Roku is taking a shot at Amazon, and will soon enable users to purchase subscriptions from more than two dozen premium video services, including Showtime, Starz and Epix.
Roku Inc. said the new “Premium Subscriptions” offering for The Roku Channel will support a mix of more than 25 premium services to “select” Roku models in late January, with a phased rollout planned for the coming weeks.
Roku aims to remove some consumer friction from the video subscription process, as Roku will use a “one-click” approach to subscription sign-ups and service management. Rather than requiring users to set up accounts and billing arrangements with each subscription OTT service individually, this new option will enable Roku users to be billed directly by Roku and to set up those subscriptions via the platform itself. Users who take that route will also view that premium content via The Roku Channel hub, rather than through individual apps. Roku is heading in this direction amid a small but growing cord-cutting trend and as consumers look to cobble together their own video service bundles.
HBO is, notably, missing from the Roku line-up, but other premium services to be on offer via The Roku Channel out of the chute include Baeble Music, CollegeHumor’s Dropout, CuriosityStream, FitFusion, The Great Courses Signature Collection, Hopster, Magnolia Selects presented by Magnolia Pictures, MHZ Choice, Noggin, Smithsonian Channel Plus, Tastemade and Anime.
Roku declined to comment on any specific plans involving HBO, but an official said the plan is to continue to expand the content offerings on The Roku Channel.
This latest expansion will enable Roku’s user base to try to buy premium subscriptions directly through the Roku platform and, therefore, open up a fresh revenue stream for the OTT streaming platform.
The move into subscriptions-based fare also marks a new direction for The Roku Channel, a service offering launched in the fall of 2017 that initially focused on a curated library of about 10,000 free, ad-supported TV shows and movies.
The Roku Channel is a key component of the company’s fast-growing Platforms business, which includes advertising, OS licensing and subscription revenue sharing. In Q3 2018, Roku’s Platform unit pulled down USD 100.1 million, up 74 percent versus the year-ago quarter, well ahead of Player revenues (USD 73.3 million, up 9 percent). Roku ended Q3 2018 with 23.8 million active accounts.
Adding video subscriptions will put The Roku Channel in more direct competition with Amazon Channels, an element of Amazon Prime that lets users subscribe to a much broader array of video services that includes HBO, CBS All Access, Starz, Showtime, Shudder and Acorn TV.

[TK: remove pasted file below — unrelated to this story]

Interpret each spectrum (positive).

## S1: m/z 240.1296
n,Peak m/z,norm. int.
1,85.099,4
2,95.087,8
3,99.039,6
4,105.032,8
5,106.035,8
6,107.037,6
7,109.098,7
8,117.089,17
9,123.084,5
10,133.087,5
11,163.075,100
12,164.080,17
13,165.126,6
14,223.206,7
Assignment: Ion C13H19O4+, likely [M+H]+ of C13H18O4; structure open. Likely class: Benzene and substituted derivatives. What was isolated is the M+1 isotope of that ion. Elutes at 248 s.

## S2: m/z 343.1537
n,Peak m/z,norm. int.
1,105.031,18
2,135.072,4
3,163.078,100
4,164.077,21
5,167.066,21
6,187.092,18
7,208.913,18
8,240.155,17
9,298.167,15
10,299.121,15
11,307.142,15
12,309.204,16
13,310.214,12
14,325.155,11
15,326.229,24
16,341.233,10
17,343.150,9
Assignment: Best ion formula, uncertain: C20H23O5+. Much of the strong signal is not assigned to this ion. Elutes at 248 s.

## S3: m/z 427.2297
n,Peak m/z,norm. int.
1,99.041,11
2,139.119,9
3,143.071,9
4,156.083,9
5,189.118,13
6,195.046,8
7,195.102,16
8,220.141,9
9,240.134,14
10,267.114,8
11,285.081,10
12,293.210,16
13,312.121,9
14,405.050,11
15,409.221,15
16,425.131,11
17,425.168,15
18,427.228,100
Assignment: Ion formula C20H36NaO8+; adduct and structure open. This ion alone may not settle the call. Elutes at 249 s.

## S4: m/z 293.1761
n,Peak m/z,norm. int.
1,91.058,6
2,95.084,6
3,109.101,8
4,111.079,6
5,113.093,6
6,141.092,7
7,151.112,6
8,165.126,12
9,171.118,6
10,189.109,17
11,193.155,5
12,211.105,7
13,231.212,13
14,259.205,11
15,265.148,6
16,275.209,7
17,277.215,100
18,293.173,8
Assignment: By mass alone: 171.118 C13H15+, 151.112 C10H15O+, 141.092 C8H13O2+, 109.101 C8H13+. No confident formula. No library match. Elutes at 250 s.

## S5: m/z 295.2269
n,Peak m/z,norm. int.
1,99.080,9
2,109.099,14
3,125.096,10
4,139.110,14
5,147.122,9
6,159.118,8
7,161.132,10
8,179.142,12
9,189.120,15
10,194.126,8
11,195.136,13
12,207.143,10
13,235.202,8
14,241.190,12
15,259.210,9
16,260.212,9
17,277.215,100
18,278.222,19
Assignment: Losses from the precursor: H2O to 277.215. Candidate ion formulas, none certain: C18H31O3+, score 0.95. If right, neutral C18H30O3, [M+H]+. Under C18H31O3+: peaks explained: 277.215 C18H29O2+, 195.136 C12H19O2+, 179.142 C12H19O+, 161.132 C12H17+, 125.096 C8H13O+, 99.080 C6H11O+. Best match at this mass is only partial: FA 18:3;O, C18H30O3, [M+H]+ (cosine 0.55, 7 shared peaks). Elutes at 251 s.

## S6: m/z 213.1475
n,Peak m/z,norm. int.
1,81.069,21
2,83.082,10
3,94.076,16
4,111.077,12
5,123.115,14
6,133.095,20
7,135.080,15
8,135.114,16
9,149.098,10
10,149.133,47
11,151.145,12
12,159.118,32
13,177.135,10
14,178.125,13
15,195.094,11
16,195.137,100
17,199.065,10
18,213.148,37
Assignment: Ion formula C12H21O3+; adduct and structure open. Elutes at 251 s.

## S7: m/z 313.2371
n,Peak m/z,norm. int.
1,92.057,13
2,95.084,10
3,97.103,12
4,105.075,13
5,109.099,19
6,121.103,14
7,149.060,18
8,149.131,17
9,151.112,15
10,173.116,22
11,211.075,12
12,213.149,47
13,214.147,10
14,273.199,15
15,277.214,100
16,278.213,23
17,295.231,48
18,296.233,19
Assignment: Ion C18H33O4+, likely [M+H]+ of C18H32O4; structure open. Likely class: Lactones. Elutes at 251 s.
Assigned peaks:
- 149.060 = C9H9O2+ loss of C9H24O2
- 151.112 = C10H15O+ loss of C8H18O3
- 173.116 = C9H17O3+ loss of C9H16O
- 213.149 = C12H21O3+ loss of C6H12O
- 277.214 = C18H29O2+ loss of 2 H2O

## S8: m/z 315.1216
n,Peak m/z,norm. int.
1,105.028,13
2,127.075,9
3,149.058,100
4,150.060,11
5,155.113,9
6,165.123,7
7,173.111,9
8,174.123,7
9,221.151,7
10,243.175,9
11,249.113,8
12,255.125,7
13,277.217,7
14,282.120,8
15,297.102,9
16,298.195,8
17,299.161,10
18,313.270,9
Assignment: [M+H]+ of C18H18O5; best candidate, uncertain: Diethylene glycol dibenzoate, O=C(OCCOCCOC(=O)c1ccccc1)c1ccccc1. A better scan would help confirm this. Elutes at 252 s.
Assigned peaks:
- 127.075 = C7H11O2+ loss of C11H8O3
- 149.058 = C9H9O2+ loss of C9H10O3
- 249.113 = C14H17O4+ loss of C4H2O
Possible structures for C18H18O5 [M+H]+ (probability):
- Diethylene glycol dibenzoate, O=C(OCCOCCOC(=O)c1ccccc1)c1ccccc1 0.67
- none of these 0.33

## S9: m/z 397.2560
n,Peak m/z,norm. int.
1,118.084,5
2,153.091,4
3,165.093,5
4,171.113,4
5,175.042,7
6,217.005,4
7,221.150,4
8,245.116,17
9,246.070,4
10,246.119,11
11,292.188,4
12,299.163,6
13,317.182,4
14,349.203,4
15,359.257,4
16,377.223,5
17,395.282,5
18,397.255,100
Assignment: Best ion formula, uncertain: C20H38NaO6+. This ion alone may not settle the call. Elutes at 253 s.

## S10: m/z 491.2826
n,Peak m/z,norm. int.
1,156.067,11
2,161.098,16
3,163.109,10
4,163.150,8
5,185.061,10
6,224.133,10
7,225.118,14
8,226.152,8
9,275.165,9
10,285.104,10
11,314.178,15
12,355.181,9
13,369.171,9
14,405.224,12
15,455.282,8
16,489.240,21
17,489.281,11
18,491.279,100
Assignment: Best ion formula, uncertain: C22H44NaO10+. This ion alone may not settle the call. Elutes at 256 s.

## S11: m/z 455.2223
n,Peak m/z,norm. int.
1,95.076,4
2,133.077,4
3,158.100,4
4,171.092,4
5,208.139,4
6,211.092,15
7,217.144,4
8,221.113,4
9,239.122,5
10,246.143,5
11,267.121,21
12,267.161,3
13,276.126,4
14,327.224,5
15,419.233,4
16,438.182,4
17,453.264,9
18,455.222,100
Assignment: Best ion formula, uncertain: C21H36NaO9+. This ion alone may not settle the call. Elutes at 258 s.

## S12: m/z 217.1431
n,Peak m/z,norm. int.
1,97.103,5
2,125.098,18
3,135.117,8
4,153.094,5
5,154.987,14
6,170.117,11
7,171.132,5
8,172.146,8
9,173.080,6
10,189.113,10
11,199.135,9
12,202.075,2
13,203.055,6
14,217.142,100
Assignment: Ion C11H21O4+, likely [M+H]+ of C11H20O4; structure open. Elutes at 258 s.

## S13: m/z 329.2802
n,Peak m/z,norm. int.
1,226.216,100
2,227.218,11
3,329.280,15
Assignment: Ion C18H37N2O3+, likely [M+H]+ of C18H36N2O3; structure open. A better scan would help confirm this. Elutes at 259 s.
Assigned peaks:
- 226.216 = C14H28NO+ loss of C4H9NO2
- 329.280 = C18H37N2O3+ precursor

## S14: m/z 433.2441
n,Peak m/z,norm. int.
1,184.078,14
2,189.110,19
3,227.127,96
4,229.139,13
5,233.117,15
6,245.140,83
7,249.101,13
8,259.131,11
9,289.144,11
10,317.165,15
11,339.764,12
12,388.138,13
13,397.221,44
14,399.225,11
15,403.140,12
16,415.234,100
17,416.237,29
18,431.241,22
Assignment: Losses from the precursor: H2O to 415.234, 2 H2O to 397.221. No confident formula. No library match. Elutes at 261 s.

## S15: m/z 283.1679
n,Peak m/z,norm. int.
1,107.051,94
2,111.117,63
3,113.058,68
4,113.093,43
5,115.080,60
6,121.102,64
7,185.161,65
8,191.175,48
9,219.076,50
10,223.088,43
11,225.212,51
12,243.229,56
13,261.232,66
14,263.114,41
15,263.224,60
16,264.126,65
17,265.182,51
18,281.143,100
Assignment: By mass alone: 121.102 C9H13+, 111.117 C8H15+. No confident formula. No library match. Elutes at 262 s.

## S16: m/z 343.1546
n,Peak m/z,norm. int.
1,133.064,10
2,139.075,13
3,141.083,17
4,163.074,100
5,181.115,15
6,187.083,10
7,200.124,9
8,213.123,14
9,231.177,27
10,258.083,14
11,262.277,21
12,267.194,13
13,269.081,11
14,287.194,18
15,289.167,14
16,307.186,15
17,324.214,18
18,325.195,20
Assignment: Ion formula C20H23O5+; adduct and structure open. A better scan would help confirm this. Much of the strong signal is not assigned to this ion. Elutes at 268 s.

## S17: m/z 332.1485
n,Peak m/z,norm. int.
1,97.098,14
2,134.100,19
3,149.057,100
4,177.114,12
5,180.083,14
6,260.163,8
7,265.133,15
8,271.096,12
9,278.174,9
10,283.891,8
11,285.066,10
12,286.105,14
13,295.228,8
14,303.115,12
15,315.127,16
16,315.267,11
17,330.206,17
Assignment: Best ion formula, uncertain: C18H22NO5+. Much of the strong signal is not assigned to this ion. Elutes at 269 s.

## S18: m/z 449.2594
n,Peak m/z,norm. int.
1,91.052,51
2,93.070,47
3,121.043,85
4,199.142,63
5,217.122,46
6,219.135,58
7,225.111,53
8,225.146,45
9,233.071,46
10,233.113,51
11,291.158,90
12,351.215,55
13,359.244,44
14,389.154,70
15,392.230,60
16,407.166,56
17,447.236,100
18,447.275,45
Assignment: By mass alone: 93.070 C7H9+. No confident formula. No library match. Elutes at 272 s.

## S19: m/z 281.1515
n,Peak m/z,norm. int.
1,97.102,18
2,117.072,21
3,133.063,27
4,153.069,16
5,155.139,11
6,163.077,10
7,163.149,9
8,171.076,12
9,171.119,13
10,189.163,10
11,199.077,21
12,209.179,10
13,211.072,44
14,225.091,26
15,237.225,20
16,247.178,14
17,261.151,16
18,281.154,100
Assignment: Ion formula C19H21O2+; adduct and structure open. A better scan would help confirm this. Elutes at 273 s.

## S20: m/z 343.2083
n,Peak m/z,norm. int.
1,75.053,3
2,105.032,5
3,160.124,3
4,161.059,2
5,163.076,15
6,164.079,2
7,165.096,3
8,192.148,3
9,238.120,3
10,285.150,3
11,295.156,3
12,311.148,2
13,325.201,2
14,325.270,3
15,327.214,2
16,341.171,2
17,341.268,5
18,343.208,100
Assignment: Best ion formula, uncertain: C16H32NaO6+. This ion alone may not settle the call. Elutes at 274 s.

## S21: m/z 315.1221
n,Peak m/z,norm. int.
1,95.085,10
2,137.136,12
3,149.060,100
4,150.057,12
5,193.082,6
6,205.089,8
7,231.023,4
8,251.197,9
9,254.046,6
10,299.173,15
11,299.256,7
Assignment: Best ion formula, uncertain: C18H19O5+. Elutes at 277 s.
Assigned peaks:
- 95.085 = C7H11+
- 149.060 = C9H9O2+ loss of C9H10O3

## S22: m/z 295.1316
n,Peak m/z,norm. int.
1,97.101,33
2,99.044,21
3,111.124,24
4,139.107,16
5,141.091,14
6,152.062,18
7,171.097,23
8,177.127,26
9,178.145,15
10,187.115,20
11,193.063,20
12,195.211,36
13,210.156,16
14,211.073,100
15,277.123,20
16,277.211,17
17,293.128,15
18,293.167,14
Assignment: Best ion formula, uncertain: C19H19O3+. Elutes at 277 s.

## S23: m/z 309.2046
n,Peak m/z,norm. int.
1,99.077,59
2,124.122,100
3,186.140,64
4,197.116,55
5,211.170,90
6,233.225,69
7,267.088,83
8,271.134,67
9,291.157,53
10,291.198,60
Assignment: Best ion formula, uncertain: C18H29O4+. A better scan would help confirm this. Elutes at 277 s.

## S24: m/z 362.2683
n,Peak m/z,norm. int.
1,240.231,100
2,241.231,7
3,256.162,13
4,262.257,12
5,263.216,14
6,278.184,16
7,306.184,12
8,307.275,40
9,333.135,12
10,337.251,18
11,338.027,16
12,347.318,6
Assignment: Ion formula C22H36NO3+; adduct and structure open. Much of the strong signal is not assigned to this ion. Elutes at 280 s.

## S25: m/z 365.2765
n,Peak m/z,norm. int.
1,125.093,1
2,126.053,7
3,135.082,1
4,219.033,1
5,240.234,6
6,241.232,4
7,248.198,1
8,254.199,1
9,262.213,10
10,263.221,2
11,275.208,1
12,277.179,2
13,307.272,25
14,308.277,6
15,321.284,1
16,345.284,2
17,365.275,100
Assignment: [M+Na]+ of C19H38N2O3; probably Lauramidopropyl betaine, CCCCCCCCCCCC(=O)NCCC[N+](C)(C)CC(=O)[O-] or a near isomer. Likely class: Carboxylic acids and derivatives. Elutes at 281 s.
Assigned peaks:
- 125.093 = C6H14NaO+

Roku’s latest streaming gambit is likely to get the attention of pay-TV operators that also sell subscriptions to premium offerings like Showtime and Starz. Comcast Corp., meanwhile, has been using its X1 platform to provide access to a growing mix of OTT-delivered SVoD services including Netflix, Amazon Prime Video, CuriosityStream, Xive TV, Hopster, Sling TV (initially for its international programming slate), Brown Sugar and Hopster, among others.
Roku is also thinking outside the box, announcing Wednesday that its mobile app for iOS and Android devices will allow users to stream and view content from The Roku Channel starting in late January. Roku opened up access to The Roku Channel on web browsers last August.
Whether its via The Roku Channel, Amazon Channels, VRV, or even a pay-TV set-top box integration, extending access to a multitude of platforms has become increasingly important for OTT-delivered subscription VoD services.
“It’s all about distribution this year for SVoD services,” Colin Dixon, chief analyst and founder of nScreenMedia , said.
He said many of those services realize that the noise level will increase dramatically when AT&T Inc. WarnerMedia and Walt Disney Co. (NYSE: DIS) launch their respective, new SVoD offerings in late 2019. (See Disney Dispenses Details About Its New Streaming Service and AT&T CEO.
Dixon also believes that Roku could be well served with the “freemium” model it’s attaching to The Roku Channel — it can use ad-supported content to promote premium, subscription offerings. That, he predicted, will cause Amazon to follow suit and bring free, ad-based content to its OTT video platform.
The Amazon Channels model appears to be working well for content partners, as Dixon says that some OTT services are telling him that better than half of new customers are coming in through that door. “It’s clearly a model that really works,” he said.
The complaint he does hear is that Amazon Channels doesn’t provide content partners with the data they want. It’s not clear yet how much data Roku will be providing for the subscription piece of The Roku Channel.
The other big question with The Roku Channel’s approach with premium subscription service is what the branded experience for those partners will be compared to what they get through their own standalone apps. The latter enables those content players to “maintain a stronger identity,” not to mention access to that all-important viewership data, Dixon said. — Light Reading